One of my live show pet peeves is artists who scold an audience for talking. This is not to say that a yammering, inattentive crowd doesn’t suck. It does. But at a concert that takes place in a nightclub, it’s something that, with some exceptions, you simply have to accept. A nightclub (as opposed to a theater with seats) is a social atmosphere, where the music is just part of the experience. Not everyone there is there to hear the band, regardless of the cover charge they might’ve just paid. Some are there to hang out with friends, have some drinks, meet new people. For these patrons, the music is just background.

Most musicians realize this, whether they like it or not, and just deal. Some do not.

While working the bar Saturday night, I witnessed the biggest stage blowup I’ve ever seen. I’m not going to name names (you can figure it out, but let’s call him Lemmy). He’s a young singer songwriter who went through the sadly common wringer of getting signed to a major label right out of the gate, selling no records, and promptly getting dropped. So, there’s a chance he’s a bit bitter.

He’s still popular enough to draw a crowd, though, but here’s the thing: This guy’s bland, CW-ready brand of pop rock doesn’t exactly appeal to a discriminating group for whom music is a priority. In fact, much of his appeal lies in the fact that he’s got a real pretty face (Lemmy has also done some acting). The imagery surrounding Lemmy is all SEVENTEEN-ready, his shaggy hair and soulful eyes tailor-made for an audience that cares more about how their rave faves look than sound. This is evidenced by the mostly female crowds at this shows, the stripe of gal who gets all gussied up, hoping that he’ll notice her from the stage and bang ‘er in the bathroom. Or something. I’m just speculating, but I’d bet good money that 95% of the women at the show on Saturday night own SEX AND THE CITY DVDs.

And so, they talk. As they did on Saturday night as Lemmy and his band went through their set. About halfway through the show, though, Lemmy lost it. After delaying the start of a quieter song until everyone (temporarily) shushed, he started, then suddenly stopped, and SCREAMED at the audience:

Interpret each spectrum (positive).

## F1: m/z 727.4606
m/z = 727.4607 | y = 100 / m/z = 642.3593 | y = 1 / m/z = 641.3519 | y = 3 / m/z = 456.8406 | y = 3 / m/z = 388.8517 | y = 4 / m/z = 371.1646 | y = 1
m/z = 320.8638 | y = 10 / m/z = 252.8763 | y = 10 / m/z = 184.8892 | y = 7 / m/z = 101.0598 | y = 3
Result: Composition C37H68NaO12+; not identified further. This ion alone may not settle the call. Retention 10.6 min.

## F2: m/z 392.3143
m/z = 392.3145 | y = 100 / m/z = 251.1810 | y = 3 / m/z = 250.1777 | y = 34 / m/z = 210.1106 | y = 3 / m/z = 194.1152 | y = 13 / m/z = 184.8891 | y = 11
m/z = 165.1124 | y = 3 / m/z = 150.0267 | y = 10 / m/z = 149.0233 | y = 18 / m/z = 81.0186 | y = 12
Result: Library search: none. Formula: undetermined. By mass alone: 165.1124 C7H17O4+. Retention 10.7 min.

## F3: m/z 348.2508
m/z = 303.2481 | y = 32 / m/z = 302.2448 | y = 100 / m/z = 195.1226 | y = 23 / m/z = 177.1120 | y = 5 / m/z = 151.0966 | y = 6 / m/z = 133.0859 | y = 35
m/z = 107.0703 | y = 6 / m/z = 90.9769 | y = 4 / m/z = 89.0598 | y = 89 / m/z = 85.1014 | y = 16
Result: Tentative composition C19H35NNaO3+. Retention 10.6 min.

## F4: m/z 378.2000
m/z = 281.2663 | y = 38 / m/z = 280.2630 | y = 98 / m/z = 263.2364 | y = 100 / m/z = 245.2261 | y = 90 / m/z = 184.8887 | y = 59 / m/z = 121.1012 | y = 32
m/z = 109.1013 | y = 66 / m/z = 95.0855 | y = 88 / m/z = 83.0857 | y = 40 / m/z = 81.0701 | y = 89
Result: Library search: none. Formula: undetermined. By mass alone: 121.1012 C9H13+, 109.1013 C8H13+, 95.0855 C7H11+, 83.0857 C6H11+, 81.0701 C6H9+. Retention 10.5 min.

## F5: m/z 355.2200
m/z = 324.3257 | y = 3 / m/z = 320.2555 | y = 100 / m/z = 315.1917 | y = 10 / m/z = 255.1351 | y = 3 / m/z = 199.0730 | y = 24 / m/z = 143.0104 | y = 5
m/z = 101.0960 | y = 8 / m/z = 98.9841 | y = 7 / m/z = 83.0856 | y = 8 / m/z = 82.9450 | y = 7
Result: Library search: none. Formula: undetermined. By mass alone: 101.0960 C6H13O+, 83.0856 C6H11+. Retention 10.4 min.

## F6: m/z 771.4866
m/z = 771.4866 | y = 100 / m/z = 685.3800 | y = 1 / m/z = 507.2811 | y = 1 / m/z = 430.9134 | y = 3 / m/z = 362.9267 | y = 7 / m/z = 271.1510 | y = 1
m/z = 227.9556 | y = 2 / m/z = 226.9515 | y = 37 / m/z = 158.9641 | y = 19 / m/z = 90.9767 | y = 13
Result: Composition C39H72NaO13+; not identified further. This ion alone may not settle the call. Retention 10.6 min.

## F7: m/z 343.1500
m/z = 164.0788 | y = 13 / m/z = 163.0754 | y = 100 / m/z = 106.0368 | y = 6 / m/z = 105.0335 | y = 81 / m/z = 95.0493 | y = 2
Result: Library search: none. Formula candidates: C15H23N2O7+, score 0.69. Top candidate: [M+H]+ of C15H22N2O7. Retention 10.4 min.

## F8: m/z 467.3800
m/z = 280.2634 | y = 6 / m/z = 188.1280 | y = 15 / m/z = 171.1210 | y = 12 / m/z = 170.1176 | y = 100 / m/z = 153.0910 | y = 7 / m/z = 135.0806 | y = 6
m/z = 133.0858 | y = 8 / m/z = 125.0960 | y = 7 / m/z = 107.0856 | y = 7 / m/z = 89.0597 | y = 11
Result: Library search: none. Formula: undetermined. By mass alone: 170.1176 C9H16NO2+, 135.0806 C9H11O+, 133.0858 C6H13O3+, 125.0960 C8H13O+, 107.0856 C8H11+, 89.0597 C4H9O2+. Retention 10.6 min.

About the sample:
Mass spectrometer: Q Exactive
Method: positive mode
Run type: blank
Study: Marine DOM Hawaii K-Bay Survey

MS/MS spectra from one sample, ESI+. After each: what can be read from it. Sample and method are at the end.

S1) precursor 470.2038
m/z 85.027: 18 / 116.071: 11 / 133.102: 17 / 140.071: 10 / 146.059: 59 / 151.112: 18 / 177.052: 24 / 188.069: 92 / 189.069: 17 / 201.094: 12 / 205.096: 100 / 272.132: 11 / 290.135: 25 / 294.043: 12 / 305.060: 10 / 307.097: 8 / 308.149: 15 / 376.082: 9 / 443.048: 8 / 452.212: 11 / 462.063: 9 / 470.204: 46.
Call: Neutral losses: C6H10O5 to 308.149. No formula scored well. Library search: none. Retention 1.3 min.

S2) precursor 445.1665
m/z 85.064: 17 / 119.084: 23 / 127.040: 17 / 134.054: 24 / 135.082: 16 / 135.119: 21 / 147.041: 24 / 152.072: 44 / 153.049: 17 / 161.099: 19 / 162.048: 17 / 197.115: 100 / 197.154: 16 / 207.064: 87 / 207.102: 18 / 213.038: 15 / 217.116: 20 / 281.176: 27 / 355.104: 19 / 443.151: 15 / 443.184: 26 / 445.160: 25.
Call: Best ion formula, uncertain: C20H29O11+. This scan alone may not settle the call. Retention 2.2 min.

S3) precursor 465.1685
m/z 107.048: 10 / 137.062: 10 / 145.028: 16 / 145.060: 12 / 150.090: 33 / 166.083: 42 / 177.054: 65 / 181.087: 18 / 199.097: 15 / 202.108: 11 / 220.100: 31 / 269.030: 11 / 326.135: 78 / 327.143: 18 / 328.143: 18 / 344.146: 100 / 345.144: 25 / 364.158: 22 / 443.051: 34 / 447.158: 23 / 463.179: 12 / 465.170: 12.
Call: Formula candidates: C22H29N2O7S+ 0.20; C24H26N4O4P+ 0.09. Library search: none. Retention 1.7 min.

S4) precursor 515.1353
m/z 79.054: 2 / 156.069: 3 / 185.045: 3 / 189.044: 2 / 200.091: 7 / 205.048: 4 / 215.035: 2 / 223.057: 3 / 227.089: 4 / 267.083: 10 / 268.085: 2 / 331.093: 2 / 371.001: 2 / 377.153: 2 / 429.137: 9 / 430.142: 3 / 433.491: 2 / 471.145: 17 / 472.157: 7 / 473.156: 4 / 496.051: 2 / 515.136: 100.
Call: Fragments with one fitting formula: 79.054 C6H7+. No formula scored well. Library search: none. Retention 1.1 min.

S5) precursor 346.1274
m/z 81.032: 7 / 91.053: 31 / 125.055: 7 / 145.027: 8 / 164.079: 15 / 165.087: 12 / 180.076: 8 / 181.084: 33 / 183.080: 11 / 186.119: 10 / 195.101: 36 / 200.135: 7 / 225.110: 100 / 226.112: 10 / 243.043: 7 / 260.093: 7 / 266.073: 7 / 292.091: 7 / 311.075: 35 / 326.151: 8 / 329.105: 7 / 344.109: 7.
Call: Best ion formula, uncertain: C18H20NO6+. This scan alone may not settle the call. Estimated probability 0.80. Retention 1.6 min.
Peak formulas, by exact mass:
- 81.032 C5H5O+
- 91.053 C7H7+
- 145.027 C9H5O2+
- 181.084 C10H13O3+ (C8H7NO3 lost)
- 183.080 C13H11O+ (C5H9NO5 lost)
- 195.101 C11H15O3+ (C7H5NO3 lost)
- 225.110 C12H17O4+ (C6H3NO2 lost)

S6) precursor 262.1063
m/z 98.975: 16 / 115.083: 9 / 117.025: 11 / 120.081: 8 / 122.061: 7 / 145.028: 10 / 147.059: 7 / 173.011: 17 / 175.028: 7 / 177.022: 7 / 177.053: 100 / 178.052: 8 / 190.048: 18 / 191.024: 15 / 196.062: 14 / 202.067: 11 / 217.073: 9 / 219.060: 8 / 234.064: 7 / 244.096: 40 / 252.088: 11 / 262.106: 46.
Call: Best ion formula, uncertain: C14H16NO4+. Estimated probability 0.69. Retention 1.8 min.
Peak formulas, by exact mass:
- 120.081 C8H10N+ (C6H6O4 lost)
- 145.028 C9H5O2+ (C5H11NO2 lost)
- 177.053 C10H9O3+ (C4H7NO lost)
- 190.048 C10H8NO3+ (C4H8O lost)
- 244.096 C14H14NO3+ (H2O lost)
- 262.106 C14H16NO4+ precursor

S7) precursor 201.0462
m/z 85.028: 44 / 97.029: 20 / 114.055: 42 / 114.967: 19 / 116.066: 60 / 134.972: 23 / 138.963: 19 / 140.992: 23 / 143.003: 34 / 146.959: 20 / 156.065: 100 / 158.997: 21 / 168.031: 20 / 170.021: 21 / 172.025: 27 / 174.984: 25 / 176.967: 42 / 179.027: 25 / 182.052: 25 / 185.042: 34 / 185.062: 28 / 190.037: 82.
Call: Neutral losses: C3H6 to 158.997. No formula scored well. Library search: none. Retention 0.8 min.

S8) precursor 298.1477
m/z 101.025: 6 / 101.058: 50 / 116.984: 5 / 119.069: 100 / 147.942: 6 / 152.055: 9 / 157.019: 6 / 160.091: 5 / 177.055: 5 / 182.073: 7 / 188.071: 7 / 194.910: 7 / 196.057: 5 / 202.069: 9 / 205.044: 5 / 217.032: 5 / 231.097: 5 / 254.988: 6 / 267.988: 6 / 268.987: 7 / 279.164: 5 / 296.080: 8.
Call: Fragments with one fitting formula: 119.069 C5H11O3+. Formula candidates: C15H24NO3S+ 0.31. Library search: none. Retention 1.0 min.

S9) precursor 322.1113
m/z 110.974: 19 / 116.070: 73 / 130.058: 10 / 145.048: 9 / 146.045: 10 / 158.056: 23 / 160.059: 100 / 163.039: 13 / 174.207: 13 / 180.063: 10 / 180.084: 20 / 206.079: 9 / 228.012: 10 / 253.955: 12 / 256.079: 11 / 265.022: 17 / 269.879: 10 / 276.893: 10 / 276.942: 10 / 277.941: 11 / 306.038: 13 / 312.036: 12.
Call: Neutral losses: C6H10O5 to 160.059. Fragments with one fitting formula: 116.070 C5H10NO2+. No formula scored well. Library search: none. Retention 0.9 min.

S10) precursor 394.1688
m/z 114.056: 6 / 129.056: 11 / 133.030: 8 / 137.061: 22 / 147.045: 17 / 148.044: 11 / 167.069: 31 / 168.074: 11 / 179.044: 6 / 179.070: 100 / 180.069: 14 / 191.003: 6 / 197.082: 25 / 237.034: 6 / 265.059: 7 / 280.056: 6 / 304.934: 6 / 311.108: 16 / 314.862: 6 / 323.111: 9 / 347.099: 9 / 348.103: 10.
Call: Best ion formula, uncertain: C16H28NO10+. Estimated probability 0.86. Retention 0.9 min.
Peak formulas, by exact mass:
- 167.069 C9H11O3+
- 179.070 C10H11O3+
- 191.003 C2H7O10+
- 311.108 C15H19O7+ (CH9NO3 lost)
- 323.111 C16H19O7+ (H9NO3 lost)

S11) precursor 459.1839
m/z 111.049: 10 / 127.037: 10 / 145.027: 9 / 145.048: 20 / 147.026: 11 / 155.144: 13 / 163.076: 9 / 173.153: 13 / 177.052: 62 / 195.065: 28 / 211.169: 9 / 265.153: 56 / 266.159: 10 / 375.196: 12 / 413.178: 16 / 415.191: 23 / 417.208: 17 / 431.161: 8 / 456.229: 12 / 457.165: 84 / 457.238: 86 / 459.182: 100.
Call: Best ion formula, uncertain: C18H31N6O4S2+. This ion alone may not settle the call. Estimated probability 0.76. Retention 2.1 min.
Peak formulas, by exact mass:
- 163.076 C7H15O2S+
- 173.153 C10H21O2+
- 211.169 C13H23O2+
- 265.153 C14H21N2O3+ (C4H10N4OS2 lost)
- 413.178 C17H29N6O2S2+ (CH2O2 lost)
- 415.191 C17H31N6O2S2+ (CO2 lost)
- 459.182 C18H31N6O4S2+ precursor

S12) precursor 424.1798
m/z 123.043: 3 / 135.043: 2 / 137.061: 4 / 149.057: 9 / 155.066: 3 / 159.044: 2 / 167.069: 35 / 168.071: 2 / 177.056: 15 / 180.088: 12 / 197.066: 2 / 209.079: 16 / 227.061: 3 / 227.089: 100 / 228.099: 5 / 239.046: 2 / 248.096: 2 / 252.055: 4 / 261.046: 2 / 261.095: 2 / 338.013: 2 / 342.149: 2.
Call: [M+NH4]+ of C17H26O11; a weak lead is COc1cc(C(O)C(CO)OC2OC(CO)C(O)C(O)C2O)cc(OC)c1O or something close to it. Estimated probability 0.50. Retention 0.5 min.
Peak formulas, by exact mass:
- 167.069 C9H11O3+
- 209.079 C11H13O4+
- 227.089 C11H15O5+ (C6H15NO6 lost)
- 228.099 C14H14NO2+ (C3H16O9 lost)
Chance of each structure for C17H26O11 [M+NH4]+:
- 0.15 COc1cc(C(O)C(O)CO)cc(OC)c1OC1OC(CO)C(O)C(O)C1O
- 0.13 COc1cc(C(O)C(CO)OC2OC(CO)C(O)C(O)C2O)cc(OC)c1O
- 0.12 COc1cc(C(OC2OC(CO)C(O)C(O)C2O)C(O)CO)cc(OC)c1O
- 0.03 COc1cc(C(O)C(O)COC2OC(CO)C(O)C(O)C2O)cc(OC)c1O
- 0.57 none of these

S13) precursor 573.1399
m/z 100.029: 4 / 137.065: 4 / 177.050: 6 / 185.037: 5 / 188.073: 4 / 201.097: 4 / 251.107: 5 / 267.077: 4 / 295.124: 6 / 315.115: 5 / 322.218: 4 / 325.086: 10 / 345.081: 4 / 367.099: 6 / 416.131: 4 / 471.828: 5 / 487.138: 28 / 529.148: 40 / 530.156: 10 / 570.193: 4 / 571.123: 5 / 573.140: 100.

“Shut the FUCK UP, you FUCKING ASSHOLES!!! Do you have any idea how hard it is to stand up here and do this while you RUDE PIECES OF SHIT are out there TALKING? HAVE SOME FUCKING RESPECT, YOU MOTHERFUCKERS!!!!”

Now, aside from the first line, this is not a verbatim transcript. But I swear, it’s close. He ranted at the top of his lungs before going back into the song. I just looked up, said a soft, “Really?” and watched the crowd react with mostly justified disbelief. One patron about my age walked to the bar shaking his head in disgust while others hooted or laughed and a few lowered their heads in penitence. And absolutely nothing was gained, onstage or off.

Some years back, Lloyd Cole, a far more accomplished, talented and successful singer-songwriter than Lemmy did two nights solo at the bar. I’m a big Lloyd fan, and was somewhat disappointed that the crowd the first night was not very attentive. There was enough chattering that it was a bit difficult for me to hear the show from behind the bar. The next night, before we opened doors, I talked to Mr. Cole about it, lamenting the behavior of the audience. But his reaction was the opposite of Lemmy’s.